by Paul Bass | Mar 5, 2015 4:53 pm | Comments (1)
The John Slade Ely House, a not-for-profit art center tucked inside an Elizabethan home at 51 Trumbull Street and known for promoting the work of local artists, is shutting down after 54 years.
by Lucy Gellman | Mar 5, 2015 12:29 pm | Comments (1)
Dan Greene was deep in an amped-up daze, his guitar swinging wildly on his torso as he half-shouted, half-sang a refrain that had him getting lost in parking lots and looking up at the night sky. To his left, Rick Omonte grinned broadly, unleashing another twangy round of sound from his bass with the head-bopping, ear-to-ear smile of a oh-so-slightly devilish child. Ross Menze wailed away on the drums, his sticks flying from taut drum skin to cymbal, foot steady on the kick pedal. Krissy Battalene, also on guitar, moved forward, gesturing toward the others as she played.
by Brian Slattery | Mar 5, 2015 10:42 am
“When I was in Paris, they’d say, ‘and now from New York…’” said Jesse “Cheese” Hameen II, “and I’d jump up and say, ‘no, New York didn’t do this. New Haven did this.’”
by Mark Oppenheimer | Mar 4, 2015 3:46 pm
Before there was Engelbert Humperdinck, the super-lite English pop singer (sort of the Brits’ Wayne Newton), there was the man from whom he took his name, the great German opera composer Engelbert Humperdinck (1854–1921).
by Brian Slattery | Mar 4, 2015 12:30 pm
“Show him some love, Elm City!” Puma Simone admonished the crowd at Stella Blues. “He came all the way from Oklahoma City. That’s not close!”
by Lucy Gellman | Mar 4, 2015 12:28 pm
Watching the last of the birds flap around the gymnasium and a few remaining animals with long ears take a seat, their lobes still hanging low, Laura Adam prepared to welcome another wonder of the animal kingdom to the Davis Street School. In her best impression of Ogden Nash, she read:
by Lucy Gellman | Mar 3, 2015 2:27 pm | Comments (1)
Lifting a creamy, crumbling slice of Roquefort, Elm City Market’s Robin Williams had a love story to tell. It went like this: Once upon a time, in the dry, dark caves tucked away in the Languedoc-Roussillon region of France, a shepherd was nibbling his chunk of bread and ewe’s milk cheese and watching his sheep when a lady shepherd walked by.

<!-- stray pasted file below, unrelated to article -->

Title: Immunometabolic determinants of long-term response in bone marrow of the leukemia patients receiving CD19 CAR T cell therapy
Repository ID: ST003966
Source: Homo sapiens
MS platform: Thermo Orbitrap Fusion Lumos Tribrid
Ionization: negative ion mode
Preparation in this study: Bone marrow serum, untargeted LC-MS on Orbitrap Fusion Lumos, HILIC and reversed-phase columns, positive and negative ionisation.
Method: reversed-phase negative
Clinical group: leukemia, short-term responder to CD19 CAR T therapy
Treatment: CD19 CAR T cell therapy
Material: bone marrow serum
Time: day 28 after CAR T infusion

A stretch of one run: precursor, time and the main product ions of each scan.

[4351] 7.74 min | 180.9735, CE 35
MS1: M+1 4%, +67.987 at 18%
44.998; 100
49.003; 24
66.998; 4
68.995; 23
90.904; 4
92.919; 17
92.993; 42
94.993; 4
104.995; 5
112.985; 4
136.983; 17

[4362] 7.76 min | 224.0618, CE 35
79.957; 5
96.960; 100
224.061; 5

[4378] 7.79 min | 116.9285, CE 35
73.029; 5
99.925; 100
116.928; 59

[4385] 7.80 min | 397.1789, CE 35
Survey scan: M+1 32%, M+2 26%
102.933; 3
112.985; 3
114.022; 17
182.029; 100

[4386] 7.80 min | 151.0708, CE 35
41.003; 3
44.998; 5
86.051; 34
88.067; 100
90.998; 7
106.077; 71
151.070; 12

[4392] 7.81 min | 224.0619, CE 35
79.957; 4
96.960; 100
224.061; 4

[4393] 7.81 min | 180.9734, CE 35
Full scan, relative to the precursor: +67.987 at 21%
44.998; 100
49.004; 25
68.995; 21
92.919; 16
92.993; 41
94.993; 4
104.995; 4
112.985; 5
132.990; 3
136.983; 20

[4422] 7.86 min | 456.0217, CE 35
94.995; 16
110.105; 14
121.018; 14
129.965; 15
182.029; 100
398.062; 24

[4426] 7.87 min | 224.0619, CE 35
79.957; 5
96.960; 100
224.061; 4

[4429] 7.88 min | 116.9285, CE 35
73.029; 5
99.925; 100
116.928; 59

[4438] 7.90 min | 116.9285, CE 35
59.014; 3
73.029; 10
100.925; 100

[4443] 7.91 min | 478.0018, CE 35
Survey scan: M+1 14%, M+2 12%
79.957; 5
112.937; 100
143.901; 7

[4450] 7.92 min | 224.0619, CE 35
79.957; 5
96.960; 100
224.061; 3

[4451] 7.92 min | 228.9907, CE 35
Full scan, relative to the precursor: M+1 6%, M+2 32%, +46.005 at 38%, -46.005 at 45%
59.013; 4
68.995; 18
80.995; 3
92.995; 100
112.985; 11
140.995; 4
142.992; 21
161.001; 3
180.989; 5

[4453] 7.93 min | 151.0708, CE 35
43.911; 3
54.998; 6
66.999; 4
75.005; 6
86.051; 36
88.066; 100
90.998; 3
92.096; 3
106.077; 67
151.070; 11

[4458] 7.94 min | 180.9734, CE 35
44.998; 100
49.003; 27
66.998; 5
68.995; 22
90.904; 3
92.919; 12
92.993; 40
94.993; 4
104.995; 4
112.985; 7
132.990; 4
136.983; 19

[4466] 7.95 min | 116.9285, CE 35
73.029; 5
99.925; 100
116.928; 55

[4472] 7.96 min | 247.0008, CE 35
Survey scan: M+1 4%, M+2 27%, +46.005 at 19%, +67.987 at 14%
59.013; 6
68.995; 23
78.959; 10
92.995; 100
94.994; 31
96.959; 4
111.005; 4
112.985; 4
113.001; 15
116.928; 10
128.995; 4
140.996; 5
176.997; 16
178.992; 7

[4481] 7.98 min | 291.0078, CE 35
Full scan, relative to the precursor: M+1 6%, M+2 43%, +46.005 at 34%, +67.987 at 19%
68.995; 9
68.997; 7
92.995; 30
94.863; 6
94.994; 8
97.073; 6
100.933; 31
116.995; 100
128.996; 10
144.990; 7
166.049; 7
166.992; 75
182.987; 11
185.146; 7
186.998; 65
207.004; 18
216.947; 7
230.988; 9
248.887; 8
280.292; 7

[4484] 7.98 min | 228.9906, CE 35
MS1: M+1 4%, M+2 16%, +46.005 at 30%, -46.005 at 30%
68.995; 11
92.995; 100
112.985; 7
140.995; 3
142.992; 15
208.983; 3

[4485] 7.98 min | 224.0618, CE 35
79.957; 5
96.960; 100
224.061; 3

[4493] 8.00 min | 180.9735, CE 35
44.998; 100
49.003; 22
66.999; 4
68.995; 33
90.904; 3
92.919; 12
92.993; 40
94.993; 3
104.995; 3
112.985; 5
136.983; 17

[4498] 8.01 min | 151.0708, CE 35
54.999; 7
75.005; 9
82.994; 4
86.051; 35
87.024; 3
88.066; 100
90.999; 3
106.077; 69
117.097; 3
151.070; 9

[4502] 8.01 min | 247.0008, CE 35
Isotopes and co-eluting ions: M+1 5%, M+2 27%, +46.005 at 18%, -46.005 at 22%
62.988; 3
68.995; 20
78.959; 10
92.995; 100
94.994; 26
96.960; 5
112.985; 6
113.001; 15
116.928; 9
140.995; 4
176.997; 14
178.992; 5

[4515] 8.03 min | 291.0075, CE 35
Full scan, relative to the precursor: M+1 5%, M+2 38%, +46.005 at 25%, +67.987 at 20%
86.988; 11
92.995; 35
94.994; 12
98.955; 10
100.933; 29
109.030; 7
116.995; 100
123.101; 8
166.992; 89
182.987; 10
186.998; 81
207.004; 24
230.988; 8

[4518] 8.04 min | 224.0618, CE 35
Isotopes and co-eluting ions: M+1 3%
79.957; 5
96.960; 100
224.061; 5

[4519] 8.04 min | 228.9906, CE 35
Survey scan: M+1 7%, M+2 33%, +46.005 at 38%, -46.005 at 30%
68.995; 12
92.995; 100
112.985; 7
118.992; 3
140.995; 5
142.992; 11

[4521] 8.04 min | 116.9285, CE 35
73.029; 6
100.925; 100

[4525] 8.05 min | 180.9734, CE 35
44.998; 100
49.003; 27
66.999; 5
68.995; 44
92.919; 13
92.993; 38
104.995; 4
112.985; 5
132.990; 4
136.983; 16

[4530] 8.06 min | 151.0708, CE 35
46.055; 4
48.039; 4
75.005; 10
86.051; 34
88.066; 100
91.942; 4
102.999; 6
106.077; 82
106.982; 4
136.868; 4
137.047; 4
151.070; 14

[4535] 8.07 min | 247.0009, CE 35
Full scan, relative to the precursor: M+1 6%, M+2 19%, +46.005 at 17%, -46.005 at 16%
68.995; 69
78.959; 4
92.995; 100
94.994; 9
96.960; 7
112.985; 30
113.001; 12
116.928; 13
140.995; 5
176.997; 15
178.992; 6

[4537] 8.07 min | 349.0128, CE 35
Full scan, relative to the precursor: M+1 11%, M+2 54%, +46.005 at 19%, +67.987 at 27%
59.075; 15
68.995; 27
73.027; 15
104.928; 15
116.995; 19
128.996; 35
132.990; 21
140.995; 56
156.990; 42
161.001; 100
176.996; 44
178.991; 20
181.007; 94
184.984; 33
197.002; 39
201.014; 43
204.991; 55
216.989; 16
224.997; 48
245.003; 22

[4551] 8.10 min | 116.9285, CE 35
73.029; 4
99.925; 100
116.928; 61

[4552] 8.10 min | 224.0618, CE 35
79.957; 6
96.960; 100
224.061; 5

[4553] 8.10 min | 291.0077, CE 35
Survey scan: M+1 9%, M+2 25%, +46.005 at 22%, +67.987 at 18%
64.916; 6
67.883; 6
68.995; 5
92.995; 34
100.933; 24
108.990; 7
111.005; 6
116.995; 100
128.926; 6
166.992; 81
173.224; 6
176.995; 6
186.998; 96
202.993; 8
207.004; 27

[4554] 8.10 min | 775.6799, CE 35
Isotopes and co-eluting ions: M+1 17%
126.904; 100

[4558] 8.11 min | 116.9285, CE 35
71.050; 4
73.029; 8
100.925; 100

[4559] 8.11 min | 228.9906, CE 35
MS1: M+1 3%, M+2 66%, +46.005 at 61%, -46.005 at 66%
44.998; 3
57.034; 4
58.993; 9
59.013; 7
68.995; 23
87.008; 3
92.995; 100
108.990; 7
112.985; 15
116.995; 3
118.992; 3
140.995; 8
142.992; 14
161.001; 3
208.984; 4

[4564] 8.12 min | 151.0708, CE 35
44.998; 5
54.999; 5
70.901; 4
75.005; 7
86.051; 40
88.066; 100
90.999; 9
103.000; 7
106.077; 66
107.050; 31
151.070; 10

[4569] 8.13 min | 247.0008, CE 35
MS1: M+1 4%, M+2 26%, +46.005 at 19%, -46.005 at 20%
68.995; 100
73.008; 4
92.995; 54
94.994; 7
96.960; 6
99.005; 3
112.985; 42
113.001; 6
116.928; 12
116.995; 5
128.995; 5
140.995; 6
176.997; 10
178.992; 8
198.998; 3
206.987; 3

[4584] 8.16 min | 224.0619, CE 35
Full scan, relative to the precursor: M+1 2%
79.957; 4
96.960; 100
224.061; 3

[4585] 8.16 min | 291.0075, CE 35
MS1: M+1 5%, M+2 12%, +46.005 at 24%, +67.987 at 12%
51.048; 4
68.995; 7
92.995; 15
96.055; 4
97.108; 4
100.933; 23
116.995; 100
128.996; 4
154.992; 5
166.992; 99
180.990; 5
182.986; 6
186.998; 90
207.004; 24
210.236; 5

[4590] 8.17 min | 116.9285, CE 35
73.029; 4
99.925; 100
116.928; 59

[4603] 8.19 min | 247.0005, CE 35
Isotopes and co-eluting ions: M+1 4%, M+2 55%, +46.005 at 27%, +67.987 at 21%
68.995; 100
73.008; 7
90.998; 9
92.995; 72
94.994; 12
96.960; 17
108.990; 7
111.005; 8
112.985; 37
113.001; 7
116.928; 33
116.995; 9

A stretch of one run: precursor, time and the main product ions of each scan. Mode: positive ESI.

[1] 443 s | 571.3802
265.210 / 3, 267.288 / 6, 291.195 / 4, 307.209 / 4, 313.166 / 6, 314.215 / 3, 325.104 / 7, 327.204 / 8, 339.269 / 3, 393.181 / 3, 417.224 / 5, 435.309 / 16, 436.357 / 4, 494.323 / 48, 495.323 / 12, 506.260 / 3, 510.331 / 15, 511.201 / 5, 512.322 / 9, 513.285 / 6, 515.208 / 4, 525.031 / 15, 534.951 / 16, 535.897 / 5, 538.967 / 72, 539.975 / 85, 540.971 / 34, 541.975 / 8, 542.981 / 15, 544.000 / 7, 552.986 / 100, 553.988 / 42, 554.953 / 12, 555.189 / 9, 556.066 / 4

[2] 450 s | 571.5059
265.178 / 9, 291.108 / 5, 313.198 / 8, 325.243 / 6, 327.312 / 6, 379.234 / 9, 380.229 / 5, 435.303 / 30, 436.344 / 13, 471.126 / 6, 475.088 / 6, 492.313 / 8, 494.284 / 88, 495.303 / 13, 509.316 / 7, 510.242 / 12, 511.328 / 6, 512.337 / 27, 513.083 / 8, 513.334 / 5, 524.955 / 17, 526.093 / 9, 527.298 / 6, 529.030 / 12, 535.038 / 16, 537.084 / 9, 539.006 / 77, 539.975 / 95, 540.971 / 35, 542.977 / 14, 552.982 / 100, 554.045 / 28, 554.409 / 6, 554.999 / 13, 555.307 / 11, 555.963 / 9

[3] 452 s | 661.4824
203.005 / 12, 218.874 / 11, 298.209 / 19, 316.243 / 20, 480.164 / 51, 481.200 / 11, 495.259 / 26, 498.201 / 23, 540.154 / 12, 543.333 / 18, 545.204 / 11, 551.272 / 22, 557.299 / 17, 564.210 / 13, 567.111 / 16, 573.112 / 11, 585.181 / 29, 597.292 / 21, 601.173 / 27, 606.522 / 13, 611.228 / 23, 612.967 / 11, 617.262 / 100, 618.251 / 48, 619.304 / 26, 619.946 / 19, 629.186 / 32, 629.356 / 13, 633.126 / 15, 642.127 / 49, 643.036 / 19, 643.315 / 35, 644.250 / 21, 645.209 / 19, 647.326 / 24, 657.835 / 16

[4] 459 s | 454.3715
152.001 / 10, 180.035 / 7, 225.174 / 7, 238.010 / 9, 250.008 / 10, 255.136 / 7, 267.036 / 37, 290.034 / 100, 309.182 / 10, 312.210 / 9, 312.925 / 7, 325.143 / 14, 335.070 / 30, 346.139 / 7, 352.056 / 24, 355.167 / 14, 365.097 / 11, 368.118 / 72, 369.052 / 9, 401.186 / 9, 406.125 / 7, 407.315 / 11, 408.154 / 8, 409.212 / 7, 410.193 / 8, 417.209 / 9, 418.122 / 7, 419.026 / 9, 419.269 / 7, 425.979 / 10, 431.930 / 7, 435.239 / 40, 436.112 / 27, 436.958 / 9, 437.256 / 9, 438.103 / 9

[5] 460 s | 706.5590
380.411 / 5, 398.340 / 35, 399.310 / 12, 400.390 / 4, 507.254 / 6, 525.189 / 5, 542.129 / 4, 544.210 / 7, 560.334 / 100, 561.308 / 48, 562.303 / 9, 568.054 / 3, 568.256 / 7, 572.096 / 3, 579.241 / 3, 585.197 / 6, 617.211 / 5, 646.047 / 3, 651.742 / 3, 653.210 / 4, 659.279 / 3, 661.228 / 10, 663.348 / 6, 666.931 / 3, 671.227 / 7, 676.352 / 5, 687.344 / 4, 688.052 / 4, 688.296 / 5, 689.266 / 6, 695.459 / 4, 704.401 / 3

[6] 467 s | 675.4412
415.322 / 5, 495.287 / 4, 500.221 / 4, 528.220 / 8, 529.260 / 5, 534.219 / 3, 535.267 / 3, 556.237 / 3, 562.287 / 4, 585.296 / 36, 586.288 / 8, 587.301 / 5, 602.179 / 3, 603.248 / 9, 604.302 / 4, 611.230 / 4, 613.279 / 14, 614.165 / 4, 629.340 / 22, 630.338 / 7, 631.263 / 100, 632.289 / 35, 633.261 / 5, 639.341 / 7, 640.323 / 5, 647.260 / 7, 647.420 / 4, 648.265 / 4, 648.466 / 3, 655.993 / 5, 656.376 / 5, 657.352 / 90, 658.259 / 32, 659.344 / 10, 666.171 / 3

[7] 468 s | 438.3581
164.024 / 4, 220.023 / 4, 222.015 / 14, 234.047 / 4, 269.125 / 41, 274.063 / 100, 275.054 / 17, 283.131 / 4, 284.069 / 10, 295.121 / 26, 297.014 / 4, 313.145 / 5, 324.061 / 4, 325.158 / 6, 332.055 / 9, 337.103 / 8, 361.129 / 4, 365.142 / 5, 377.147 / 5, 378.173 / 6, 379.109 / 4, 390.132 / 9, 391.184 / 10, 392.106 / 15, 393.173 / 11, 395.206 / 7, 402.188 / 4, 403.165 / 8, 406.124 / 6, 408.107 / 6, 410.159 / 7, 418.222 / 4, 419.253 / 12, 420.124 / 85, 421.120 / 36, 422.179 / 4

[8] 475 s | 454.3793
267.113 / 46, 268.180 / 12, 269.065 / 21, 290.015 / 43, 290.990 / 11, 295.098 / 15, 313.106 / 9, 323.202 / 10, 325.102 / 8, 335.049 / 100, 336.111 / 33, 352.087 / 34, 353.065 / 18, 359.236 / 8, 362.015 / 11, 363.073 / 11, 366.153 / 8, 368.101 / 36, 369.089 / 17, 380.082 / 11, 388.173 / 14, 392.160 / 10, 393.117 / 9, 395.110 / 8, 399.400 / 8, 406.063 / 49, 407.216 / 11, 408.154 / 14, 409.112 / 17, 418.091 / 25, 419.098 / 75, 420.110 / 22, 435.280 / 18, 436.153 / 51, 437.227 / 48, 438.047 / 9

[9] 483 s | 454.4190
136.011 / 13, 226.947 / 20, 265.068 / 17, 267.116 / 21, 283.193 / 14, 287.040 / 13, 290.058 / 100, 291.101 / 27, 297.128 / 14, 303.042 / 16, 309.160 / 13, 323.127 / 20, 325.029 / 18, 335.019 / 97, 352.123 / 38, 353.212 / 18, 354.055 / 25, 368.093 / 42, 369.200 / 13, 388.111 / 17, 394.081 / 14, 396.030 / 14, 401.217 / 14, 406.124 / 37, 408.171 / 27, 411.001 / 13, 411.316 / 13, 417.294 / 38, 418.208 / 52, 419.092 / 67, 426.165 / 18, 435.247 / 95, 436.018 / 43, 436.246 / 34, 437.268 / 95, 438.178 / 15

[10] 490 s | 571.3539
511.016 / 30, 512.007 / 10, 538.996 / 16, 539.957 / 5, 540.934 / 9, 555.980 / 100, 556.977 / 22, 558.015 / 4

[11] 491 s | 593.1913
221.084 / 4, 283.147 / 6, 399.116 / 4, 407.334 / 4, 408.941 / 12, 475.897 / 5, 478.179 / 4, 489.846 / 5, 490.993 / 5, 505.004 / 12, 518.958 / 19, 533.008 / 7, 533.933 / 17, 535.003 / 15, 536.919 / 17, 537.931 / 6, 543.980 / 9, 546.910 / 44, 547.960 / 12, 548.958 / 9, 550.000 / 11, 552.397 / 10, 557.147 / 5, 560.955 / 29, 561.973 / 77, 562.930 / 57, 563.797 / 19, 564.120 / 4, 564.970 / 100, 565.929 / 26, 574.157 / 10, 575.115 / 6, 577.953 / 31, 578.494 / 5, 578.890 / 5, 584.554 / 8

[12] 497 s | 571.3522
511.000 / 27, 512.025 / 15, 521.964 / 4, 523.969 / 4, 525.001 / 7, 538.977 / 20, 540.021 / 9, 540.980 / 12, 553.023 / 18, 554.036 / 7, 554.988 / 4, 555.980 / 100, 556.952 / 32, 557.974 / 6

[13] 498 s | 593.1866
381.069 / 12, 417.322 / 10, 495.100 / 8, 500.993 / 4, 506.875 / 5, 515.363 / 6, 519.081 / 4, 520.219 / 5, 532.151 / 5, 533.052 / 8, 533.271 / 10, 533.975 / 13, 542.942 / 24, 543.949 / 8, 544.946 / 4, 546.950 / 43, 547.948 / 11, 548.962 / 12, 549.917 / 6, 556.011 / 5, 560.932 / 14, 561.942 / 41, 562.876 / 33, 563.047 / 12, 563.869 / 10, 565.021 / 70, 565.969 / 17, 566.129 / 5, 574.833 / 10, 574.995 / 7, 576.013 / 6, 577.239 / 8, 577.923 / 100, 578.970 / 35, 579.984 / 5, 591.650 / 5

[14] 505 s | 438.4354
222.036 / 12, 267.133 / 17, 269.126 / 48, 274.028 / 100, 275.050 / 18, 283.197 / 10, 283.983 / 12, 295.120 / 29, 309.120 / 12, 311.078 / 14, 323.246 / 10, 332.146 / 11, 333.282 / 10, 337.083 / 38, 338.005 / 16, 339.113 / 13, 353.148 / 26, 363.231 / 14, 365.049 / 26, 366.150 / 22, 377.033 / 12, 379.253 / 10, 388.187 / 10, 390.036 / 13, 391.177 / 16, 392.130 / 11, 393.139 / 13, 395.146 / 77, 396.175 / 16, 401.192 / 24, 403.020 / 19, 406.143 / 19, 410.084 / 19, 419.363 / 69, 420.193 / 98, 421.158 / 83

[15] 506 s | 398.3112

by Donald Brown | Mar 3, 2015 2:25 pm
The Yale Cabaret’s most recent feature, The Untitled Project, proposed and directed by Ato Blankson-Wood and devised by the ensemble, is a meditation on being a black man in America. Using a battery of techniques, including straightforward address to the audience, a series of projections from historical and popular sources, interpretive dance, soliloquies, readings, skits, and even a send-up of blackface minstrelsy, the show might be likened to Hamlet’s strategy in trying to outfox the king: “by indirections find direction out.” The “indirections” are the many, many racist distortions of what it “means” to be black; the direction is finding a way to maintain purpose and dignity within a racist context.
by Donald Brown | Mar 3, 2015 12:40 pm
What is the value of doubt? In directing John Patrick Shanley’s Pulitzer- and Tony-winning play Doubt: A Parable, the latest offering from New Haven Theater Company, George Kulp finds that keeping uncertainty as part of the creative process is key to the dramatic possibilities of the play.
by Aliyya Swaby | Mar 3, 2015 8:26 am
The sun did not shine. It was too wet to play. So they brought Seuss to Strong School this cold, cold Monday.